constitutional rights, retaliation for exercise of their
constitutional rights, and breach of the Settlement Agreement
in the Prior Action.
TO EXCLUDE EVIDENCE
City of Fairview asks the court to exclude a document
included in Plaintiffs' Response to the pending Motion to
Dismiss. The court agrees that it cannot consider this
document without converting the Motion to Dismiss to a Motion
for Summary Judgment. Fed.R.Civ.P. 12(d). Plaintiffs argue
that the court may take judicial notice of the internet
publication they have included within the body of their
Response. The court declines to take judicial notice of the
apparent Facebook posting at issue.
the Motion to Exclude Evidence (Docket No. 32) will be
granted, and the court will not consider the Facebook post by
WKRN Reporter Andy Cordan, filed as part of Plaintiffs'
Response (Docket No. 29 at 16).
purposes of a motion to dismiss, the court must take all of
the factual allegations in the complaint as true.
Ashcroft v. Iqbal, 129 S.Ct. 1937, 1949 (2009). To
survive a motion to dismiss, a complaint must contain
sufficient factual matter, accepted as true, to state a claim
to relief that is plausible on its face. Id. A claim
has facial plausibility when the plaintiff pleads factual
content that allows the court to draw the reasonable
inference that the defendant is liable for the misconduct
alleged. Id. When there are well-pleaded factual
allegations, a court should assume their veracity and then
determine whether they plausibly give rise to an entitlement
to relief. Id. at 1950. A legal conclusion couched
as a factual allegation need not be accepted as true on a
motion to dismiss, nor are recitations of the elements of a
cause of action sufficient. Fritz v. Charter Township of
Comstock, 592 F.3d 718, 722 (6th Cir. 2010).
court must undertake a two-step analysis when considering
claims for violation of due process rights. Mitchell v.
Fankhauser, 375 F.3d 477, 480 (6th Cir.
2004). The first step is to determine whether a plaintiff has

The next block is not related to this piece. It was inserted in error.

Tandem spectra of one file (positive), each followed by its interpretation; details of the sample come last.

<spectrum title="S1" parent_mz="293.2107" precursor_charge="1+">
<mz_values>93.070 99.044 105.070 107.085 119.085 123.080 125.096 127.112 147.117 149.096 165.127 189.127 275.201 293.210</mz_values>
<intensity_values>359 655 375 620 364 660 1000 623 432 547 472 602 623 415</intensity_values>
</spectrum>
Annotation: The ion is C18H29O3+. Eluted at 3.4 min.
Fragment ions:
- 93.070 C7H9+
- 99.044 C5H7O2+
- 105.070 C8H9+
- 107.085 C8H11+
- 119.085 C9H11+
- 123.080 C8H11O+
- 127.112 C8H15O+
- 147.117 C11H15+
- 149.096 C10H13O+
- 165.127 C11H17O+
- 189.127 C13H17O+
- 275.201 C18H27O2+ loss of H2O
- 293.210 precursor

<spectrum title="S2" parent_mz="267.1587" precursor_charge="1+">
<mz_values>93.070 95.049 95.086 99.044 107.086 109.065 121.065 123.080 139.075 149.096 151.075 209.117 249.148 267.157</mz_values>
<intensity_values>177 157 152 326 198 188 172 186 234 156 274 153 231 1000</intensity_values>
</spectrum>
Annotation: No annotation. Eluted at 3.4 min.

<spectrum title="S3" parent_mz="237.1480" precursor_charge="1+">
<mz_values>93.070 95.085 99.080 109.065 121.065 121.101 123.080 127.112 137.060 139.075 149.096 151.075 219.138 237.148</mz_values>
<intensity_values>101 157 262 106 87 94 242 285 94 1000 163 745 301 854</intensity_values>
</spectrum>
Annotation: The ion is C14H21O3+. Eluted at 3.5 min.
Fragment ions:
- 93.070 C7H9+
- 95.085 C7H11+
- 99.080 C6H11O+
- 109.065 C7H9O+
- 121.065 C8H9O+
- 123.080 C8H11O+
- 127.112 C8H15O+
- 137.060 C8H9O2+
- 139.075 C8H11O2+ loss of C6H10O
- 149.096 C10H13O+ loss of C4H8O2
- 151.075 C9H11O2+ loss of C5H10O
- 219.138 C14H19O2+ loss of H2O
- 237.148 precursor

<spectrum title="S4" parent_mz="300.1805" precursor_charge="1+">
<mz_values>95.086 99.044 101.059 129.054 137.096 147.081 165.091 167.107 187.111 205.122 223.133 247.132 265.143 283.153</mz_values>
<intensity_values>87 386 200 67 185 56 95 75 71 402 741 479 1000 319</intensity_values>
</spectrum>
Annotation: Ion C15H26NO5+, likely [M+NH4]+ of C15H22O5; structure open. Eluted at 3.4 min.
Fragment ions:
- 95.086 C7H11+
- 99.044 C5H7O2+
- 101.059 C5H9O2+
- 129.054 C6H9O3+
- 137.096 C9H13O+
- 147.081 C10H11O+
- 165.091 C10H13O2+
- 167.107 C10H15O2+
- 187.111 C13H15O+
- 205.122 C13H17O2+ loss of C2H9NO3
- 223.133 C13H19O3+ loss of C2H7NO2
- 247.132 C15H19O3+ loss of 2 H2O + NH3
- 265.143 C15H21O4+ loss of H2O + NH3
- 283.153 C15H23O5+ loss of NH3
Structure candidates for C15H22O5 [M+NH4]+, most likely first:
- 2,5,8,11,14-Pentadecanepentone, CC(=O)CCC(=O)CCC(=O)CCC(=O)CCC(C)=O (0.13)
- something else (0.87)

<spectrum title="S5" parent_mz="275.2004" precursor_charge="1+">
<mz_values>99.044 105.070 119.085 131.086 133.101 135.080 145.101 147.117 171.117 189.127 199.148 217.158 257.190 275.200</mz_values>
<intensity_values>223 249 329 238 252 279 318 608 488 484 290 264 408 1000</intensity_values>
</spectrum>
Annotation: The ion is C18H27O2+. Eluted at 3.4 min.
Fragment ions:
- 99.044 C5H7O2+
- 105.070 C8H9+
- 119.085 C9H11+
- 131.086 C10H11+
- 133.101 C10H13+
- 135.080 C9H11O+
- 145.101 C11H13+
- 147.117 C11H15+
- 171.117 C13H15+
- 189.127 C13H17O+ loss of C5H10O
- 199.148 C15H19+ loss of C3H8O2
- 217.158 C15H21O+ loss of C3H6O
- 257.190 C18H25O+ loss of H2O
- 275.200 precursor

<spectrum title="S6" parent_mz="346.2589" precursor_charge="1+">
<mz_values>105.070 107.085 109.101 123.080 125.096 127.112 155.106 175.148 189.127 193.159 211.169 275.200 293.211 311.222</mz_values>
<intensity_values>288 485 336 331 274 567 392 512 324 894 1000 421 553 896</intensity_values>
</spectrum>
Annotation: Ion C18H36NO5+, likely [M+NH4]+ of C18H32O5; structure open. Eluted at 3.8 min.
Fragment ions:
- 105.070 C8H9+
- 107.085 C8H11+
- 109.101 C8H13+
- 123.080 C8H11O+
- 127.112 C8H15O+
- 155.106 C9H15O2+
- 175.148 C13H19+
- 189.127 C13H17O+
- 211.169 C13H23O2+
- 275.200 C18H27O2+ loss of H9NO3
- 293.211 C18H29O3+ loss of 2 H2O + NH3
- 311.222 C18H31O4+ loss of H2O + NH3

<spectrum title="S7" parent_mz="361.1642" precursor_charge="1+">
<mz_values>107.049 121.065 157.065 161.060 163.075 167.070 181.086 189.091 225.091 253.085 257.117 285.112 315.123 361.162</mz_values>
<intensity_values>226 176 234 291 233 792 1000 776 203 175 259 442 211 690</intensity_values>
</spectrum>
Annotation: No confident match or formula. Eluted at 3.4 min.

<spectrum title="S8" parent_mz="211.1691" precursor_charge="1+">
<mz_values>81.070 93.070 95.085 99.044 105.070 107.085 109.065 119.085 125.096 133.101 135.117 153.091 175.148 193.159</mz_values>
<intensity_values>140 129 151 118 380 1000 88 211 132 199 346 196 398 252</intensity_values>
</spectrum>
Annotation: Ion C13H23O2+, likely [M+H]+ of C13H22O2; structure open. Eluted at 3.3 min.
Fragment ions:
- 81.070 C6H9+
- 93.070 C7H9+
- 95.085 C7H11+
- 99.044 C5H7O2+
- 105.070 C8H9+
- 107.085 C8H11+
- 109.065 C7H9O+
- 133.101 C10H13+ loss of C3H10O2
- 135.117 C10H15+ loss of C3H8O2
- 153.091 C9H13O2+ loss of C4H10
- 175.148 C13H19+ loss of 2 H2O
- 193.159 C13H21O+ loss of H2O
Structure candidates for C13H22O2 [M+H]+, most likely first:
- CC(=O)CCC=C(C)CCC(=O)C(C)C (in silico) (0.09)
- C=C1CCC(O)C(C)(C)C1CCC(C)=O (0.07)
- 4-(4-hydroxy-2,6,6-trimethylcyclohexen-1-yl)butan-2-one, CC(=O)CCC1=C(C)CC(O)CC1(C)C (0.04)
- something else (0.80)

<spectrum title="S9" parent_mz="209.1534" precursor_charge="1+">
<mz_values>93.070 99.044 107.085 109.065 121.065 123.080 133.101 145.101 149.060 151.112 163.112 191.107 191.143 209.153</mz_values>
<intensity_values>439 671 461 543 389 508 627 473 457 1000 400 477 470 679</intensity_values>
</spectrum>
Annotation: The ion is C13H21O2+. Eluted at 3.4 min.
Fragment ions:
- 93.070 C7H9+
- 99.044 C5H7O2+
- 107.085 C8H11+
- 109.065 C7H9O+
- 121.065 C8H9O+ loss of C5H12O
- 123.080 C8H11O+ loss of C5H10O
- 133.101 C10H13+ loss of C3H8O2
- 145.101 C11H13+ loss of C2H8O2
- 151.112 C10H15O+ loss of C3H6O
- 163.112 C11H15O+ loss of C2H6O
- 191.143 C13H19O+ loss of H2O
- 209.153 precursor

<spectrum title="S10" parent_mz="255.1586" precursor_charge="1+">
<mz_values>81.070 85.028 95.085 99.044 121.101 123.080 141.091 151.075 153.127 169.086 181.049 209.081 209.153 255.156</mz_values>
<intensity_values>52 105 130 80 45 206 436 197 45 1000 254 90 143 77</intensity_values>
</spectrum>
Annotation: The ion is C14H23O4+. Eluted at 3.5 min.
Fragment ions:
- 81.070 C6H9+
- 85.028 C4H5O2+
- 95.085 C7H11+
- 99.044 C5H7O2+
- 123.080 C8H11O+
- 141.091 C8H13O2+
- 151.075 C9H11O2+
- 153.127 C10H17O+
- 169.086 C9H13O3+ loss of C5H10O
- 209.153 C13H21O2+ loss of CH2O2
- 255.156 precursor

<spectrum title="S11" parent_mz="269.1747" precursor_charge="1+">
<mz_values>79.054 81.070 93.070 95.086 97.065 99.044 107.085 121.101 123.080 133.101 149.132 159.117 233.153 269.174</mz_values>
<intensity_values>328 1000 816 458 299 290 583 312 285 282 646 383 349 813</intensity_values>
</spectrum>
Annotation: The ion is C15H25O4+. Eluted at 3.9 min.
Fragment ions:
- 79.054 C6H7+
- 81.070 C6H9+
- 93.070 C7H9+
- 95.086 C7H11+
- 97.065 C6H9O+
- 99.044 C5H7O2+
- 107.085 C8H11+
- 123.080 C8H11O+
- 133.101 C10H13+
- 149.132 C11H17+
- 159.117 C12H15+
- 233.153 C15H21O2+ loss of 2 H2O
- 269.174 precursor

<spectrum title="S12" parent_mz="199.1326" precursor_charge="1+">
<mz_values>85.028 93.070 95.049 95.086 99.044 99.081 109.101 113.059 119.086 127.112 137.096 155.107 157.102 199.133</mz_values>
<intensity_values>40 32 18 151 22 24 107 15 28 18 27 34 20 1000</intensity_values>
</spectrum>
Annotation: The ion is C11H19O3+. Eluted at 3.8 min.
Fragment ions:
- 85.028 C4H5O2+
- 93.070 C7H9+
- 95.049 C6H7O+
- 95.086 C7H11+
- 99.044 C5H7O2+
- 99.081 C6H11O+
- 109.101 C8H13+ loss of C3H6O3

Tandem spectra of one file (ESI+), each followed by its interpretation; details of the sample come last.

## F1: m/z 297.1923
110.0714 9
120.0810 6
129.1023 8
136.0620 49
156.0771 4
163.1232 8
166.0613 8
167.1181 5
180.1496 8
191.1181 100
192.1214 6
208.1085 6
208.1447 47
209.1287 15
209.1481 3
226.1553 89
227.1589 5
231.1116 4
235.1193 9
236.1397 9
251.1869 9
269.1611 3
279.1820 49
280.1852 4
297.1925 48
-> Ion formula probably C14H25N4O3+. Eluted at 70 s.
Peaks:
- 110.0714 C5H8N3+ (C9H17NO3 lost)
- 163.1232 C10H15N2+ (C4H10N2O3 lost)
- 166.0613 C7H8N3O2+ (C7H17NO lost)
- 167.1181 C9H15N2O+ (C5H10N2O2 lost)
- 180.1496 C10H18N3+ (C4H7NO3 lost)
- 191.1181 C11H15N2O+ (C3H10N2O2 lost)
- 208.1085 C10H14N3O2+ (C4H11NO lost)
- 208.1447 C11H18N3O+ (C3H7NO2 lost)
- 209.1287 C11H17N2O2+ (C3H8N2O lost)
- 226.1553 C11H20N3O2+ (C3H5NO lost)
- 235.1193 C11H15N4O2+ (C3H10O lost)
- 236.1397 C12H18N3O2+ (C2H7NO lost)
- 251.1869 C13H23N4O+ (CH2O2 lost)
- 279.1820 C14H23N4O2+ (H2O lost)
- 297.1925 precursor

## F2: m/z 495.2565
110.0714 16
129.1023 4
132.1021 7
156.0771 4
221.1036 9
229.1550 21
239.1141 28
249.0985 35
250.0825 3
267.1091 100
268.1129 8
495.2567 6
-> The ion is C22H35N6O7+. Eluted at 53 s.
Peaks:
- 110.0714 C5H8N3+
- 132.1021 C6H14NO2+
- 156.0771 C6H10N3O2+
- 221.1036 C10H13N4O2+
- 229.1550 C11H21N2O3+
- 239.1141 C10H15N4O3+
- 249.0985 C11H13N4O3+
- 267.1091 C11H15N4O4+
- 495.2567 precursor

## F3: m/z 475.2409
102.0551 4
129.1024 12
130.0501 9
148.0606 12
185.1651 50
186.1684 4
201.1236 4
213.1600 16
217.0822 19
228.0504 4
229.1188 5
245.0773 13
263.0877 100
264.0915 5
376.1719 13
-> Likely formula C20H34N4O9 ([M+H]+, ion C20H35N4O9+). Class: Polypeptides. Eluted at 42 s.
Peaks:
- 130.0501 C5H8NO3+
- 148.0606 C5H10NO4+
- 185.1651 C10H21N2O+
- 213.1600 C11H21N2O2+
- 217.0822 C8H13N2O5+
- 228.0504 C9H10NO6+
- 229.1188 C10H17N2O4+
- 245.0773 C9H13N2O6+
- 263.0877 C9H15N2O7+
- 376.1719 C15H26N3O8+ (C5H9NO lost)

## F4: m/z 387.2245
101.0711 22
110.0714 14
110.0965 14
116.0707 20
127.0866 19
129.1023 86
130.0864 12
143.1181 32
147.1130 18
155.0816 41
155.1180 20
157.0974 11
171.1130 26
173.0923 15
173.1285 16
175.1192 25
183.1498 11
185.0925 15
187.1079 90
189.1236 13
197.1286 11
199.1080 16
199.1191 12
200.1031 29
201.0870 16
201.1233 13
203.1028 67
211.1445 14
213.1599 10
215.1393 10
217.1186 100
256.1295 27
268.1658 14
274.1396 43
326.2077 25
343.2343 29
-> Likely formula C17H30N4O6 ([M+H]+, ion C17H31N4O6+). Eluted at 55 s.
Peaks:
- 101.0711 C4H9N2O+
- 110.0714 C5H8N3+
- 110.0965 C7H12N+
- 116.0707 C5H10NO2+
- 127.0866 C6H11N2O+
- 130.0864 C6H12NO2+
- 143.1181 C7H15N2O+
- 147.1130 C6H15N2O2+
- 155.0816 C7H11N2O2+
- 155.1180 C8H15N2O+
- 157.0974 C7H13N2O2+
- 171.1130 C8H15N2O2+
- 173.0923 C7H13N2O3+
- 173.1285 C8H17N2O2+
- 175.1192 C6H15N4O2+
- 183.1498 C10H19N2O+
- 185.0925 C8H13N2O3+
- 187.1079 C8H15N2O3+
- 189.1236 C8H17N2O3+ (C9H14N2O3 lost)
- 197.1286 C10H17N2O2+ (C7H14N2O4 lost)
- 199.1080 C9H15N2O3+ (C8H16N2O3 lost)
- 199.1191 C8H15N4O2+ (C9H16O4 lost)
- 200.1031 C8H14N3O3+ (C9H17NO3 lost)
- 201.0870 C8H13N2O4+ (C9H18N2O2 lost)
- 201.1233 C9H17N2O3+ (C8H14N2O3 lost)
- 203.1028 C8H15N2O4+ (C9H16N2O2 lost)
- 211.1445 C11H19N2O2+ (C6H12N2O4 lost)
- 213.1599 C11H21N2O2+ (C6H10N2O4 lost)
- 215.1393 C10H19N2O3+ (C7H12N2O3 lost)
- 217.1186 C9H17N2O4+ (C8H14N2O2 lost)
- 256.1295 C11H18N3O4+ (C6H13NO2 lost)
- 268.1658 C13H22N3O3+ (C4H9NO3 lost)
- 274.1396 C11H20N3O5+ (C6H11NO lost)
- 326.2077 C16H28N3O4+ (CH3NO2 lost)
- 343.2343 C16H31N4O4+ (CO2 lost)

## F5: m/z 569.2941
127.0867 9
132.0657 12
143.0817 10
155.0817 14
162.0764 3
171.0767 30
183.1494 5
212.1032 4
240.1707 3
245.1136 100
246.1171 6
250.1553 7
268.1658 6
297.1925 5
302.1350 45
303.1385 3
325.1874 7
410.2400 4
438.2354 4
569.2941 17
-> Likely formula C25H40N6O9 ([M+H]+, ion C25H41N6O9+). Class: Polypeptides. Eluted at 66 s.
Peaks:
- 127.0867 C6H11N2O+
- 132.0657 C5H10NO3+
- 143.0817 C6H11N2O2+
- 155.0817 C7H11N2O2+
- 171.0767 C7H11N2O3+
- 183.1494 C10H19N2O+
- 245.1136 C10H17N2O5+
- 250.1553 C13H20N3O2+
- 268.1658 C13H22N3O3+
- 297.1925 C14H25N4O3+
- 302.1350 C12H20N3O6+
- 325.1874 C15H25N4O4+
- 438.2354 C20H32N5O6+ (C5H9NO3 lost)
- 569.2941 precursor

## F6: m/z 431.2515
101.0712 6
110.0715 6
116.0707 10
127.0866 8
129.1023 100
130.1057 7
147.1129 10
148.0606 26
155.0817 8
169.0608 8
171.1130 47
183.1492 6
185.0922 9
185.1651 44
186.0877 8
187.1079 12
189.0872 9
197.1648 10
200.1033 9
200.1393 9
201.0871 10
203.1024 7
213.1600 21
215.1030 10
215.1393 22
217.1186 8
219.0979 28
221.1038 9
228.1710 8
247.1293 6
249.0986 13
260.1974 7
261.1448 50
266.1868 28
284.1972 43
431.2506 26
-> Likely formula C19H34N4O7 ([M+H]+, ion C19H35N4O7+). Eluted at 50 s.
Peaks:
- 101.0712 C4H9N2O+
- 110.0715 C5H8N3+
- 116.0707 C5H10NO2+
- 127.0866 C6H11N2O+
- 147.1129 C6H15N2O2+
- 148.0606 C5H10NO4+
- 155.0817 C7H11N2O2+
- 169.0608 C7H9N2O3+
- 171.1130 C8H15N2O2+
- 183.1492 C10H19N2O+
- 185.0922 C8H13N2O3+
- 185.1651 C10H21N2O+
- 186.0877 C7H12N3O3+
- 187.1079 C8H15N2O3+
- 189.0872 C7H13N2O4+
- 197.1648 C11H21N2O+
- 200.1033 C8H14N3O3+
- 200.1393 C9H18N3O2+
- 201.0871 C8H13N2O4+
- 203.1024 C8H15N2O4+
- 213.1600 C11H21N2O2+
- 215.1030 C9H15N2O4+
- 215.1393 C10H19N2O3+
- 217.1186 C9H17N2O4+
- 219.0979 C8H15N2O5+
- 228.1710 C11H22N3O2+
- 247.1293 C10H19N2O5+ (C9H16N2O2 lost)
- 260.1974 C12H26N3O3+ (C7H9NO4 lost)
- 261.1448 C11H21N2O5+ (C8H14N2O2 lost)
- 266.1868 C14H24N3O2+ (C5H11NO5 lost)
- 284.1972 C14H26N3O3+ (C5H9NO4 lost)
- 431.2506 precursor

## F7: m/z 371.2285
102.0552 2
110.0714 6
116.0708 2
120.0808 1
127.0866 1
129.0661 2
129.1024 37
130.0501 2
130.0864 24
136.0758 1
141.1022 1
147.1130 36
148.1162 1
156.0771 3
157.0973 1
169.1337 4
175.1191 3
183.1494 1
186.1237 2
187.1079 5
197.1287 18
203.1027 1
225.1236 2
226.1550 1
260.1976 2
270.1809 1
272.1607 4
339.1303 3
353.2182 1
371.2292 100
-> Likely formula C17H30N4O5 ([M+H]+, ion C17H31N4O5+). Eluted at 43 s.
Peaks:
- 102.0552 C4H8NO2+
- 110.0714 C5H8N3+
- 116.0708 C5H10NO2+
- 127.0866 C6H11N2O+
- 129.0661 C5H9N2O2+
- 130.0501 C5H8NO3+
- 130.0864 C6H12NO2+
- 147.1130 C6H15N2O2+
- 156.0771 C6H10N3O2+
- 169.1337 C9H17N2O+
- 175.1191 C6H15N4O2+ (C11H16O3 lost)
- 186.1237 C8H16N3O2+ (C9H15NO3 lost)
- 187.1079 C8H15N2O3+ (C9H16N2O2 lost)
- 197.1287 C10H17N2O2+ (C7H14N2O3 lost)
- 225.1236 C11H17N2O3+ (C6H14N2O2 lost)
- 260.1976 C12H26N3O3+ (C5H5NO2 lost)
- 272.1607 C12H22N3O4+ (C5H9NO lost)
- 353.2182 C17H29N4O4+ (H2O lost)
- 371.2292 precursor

a property or liberty interest entitled to due process
protection. Id. The second step is to determine what
process is due. Id.
allege that the City of Fairview deprived them of their
constitutionally-protected property interests without due
process. In order to establish deprivation of a property
interest without due process, Plaintiffs must show that they
have property interests in continued employment with the FPD
that would entitle them to due process protection. Freeze
v. City of Decherd, Tenn., 753 F.3d 661, 665
(6th Cir. 2014). Plaintiffs allege that their
constitutionally-protected property interests in their
employment arise from both state law (Tenn. Code Ann. §
38-8-301, et seq.) and the Fairview Police Policy
& Procedures Manual.
City of Fairview argues that, because Tennessee is an
“at will” employment state, Plaintiffs do not
have a property interest in continued employment. The
doctrine of employment at will is a long-standing rule in
Tennessee that recognizes the concomitant right of either the
employer or the employee to terminate the employment
relationship at any time, for good cause or no cause at all,
without being guilty of a legal wrong. Sudberry v. Royal
& Sun Alliance, 344 S.W.3d 904, 911 (Tenn. Ct. App.
2008). The law in Tennessee operates under a broad
presumption that employees are at-will and, by default, lack
a property right in their continued employment.
Freeze, 753 F.3d at 665. In order to rebut this
presumption of at-will employment, the party seeking to ...